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Utah’s Strict DUI Law May Have Unintended Consequences

Utah’s Strict DUI Law May Have Unintended Consequences
May 22
15:32 2017

It won’t be until 2018 until Utah’s controversial DUI law takes effect, but that isn’t stopping law makers from thinking about making some changes.

The law, which will impose a .05 Blood Alcohol Content limit for drivers, may cause several unintended consequences. Some say the law will results in a huge increase in arrests, filling courts up with DUI cases, and affecting things like transportation and drivers licenses. Supporters of the legislation say the bill promotes a norm that drinking and driving are to be separate.

A provision in the law also imposes a not-a-drop standard on immigrants who have had a driver’s license for two years or less. Some attorneys worry that the provision could be constitutionally problematic as it treats native and foreign drivers of the same age and experience differently.

The law actually imposes the not-a-drop limit to all novice drivers, those who get a license for the first time, for two years prior to getting the license. However, the bill lumps in immigrants with novice drivers, discounting previous experience.

Some lawmakers are even calling for the total drinking ban on novice drivers to be lifted if the driver is older than 21.

Governor Gary Herbert may have already passed House Bill 155 but steps will be taken to tweak it before it takes effect. Herbert is expected to call a legislative special session in June to specifically address the law.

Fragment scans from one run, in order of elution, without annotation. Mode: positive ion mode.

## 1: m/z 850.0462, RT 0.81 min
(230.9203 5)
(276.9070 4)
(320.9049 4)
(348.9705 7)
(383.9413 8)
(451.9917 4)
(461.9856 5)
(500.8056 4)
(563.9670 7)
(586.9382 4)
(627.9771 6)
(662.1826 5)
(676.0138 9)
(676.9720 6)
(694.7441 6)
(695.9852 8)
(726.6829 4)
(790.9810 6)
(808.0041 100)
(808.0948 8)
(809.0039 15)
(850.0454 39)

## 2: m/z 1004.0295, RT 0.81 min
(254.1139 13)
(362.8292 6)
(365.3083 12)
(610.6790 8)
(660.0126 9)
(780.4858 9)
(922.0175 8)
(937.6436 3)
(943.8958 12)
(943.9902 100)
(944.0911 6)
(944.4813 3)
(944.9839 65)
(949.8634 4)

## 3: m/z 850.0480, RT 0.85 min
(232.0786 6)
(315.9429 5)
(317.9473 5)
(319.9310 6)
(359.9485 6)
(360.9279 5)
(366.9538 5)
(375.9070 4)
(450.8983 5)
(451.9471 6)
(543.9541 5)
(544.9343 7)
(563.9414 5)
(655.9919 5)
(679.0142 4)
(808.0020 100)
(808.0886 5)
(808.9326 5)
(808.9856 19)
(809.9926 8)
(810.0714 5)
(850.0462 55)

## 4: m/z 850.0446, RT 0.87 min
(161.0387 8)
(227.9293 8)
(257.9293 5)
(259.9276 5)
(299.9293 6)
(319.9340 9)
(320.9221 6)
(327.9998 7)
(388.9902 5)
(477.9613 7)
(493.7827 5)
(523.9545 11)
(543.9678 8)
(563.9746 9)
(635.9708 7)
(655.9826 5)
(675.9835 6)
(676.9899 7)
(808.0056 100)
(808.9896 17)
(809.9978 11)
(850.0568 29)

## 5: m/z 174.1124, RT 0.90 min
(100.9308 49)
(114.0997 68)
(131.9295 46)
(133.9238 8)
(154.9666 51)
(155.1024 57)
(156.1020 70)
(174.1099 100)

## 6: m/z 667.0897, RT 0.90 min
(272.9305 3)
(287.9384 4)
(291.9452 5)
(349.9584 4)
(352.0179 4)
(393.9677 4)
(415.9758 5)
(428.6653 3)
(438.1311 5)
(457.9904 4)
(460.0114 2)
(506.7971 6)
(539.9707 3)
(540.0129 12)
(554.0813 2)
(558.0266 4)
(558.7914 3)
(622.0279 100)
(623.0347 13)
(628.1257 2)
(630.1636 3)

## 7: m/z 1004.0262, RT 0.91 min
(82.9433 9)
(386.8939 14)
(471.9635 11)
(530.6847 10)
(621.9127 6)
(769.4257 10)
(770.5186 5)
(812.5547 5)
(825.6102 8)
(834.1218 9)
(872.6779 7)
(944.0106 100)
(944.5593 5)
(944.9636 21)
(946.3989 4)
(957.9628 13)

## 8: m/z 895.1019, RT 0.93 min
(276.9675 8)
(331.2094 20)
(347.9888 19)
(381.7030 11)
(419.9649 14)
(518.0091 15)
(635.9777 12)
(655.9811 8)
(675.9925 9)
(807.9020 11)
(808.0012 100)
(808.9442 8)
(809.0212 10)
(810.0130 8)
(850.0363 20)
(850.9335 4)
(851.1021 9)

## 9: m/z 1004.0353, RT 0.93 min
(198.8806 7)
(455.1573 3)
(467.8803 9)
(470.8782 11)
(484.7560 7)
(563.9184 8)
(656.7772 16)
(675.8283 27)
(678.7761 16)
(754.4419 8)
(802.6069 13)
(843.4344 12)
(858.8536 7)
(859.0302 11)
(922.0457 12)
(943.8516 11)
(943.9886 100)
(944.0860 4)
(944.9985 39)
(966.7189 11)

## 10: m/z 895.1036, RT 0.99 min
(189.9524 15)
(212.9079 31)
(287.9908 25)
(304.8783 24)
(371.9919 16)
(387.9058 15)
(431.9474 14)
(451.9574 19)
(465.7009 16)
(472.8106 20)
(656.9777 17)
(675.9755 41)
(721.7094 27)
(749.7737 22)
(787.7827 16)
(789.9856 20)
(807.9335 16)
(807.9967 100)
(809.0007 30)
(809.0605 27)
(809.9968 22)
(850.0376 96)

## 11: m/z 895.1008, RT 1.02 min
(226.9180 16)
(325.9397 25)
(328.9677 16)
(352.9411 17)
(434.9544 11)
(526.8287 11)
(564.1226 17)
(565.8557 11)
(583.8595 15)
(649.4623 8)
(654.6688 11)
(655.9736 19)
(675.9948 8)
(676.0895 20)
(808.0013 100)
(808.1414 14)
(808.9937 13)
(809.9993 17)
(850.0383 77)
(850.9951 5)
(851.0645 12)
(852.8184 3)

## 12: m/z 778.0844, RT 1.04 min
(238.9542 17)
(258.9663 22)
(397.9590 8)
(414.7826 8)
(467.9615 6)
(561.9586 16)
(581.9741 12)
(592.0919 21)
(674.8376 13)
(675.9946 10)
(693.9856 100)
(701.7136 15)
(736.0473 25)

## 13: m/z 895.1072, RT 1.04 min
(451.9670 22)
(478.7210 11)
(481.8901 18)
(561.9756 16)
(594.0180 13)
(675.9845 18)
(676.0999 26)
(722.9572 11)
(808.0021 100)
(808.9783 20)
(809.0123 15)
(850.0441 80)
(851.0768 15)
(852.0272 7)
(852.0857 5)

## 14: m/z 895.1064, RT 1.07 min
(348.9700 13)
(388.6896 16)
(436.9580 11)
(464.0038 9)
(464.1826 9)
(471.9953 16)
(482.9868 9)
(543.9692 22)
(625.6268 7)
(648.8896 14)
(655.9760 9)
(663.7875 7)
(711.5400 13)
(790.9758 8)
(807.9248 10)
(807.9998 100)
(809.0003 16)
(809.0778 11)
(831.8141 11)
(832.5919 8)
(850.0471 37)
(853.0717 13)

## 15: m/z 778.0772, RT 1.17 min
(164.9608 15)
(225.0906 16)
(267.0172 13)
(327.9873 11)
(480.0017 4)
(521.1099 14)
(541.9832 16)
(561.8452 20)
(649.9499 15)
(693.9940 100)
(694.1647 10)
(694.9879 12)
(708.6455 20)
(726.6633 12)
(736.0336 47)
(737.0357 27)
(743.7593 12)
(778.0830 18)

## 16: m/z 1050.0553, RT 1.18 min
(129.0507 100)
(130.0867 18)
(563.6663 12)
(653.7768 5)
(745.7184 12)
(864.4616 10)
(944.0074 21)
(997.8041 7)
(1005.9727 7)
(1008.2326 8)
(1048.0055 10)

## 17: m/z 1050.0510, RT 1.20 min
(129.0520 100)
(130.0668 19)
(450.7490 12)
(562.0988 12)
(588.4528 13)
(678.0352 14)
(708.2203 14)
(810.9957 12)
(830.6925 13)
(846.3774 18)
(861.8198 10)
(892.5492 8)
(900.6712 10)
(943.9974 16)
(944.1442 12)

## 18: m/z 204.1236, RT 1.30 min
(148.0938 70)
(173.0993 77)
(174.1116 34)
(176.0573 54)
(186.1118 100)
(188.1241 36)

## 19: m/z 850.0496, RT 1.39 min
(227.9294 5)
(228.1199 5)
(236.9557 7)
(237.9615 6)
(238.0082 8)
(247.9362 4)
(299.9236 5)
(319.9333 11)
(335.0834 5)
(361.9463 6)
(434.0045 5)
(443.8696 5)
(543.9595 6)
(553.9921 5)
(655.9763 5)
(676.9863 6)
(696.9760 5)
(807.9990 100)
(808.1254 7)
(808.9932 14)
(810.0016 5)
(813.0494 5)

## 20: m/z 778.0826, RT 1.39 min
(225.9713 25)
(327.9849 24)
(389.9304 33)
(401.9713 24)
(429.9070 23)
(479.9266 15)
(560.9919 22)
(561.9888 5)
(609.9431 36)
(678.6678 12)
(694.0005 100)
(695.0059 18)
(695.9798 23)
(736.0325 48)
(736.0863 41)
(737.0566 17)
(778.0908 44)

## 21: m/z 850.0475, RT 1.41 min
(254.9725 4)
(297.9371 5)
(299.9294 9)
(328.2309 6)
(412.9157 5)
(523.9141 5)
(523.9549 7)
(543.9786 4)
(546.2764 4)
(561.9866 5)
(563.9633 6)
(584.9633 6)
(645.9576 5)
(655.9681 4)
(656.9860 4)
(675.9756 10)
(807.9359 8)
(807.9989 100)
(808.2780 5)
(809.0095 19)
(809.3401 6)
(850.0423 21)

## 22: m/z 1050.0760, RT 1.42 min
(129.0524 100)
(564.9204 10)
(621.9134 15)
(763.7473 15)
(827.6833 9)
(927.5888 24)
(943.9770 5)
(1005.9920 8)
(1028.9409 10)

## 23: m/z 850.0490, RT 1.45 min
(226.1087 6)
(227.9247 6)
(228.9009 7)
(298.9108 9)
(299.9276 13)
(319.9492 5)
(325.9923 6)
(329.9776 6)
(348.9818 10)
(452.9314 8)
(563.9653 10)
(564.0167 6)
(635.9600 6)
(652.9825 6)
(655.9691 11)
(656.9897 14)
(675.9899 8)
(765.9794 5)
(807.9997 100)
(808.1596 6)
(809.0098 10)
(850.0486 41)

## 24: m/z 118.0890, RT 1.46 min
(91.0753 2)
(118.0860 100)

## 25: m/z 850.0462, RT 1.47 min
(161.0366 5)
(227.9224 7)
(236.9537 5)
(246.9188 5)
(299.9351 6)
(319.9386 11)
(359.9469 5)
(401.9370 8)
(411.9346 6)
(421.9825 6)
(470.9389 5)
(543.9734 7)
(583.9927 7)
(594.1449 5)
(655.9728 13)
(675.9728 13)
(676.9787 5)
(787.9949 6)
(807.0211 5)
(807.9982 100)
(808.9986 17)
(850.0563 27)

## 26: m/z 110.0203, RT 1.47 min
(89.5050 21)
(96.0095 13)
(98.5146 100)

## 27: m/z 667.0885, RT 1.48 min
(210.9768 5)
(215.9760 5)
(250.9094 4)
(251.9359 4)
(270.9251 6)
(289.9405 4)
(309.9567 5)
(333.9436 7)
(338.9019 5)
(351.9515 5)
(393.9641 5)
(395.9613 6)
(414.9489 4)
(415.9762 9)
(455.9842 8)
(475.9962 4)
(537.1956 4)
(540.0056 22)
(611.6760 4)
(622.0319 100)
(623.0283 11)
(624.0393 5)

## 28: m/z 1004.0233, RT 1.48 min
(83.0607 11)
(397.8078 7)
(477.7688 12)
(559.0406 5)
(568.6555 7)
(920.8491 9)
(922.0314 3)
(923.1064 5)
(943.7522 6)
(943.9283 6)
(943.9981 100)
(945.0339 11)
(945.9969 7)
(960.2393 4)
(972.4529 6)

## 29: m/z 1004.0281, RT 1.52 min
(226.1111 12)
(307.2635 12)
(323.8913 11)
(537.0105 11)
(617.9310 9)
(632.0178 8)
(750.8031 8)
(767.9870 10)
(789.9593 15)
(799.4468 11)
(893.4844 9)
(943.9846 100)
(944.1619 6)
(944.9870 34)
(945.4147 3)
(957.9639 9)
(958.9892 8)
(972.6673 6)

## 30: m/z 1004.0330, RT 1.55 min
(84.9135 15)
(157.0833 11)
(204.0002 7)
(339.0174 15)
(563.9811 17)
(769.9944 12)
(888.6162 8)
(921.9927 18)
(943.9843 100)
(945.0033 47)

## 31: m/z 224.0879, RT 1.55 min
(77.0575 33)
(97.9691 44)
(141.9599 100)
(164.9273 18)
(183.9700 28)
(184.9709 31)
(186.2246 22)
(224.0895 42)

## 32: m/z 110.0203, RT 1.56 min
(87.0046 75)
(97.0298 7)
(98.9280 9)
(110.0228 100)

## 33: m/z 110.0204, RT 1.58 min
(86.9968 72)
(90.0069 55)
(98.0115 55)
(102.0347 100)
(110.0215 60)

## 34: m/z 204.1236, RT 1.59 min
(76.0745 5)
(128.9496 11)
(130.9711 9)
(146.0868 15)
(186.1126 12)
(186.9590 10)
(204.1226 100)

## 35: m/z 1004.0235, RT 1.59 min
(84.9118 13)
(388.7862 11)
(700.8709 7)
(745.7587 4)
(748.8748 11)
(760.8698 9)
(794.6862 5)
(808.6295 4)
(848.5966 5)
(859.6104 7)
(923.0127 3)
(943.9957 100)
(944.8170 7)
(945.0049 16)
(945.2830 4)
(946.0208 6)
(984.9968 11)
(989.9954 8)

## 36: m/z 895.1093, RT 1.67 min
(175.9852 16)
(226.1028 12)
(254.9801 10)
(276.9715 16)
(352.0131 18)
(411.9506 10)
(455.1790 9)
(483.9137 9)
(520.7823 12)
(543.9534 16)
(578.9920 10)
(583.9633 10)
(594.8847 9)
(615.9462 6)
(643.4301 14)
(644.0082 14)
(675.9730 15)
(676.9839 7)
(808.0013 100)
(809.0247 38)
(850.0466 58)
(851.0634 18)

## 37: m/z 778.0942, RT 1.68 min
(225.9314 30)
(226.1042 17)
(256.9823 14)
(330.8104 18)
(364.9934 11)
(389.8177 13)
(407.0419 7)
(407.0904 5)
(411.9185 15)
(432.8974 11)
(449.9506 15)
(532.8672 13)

Among other opponents of the legislation is the hospitality and tourism industry. They feel that the new law will discourage tourists from coming into the state. The hospitality industry also has to deal with uncommonly high restrictions on alcohol and this law would just heap on another.

The Washington D.C. based American Beverage Institute has been a vocal opponent of the bill. The group took out a full-page newspaper ad in local and national publications saying Utah is inhospitable to responsible drinkers.

The Utah Restaurant Association, Utah Shooting Sports Council, and the Salt Lake Area Restaurant Association also opposed the legislation.

Lawmakers will gather information from all sides of the issue before discussing the bill thoroughly in June. One thing is for sure, the law that will take effect in 2018 will look a lot different than the one that passed over Gov. Herbert’s desk earlier this month.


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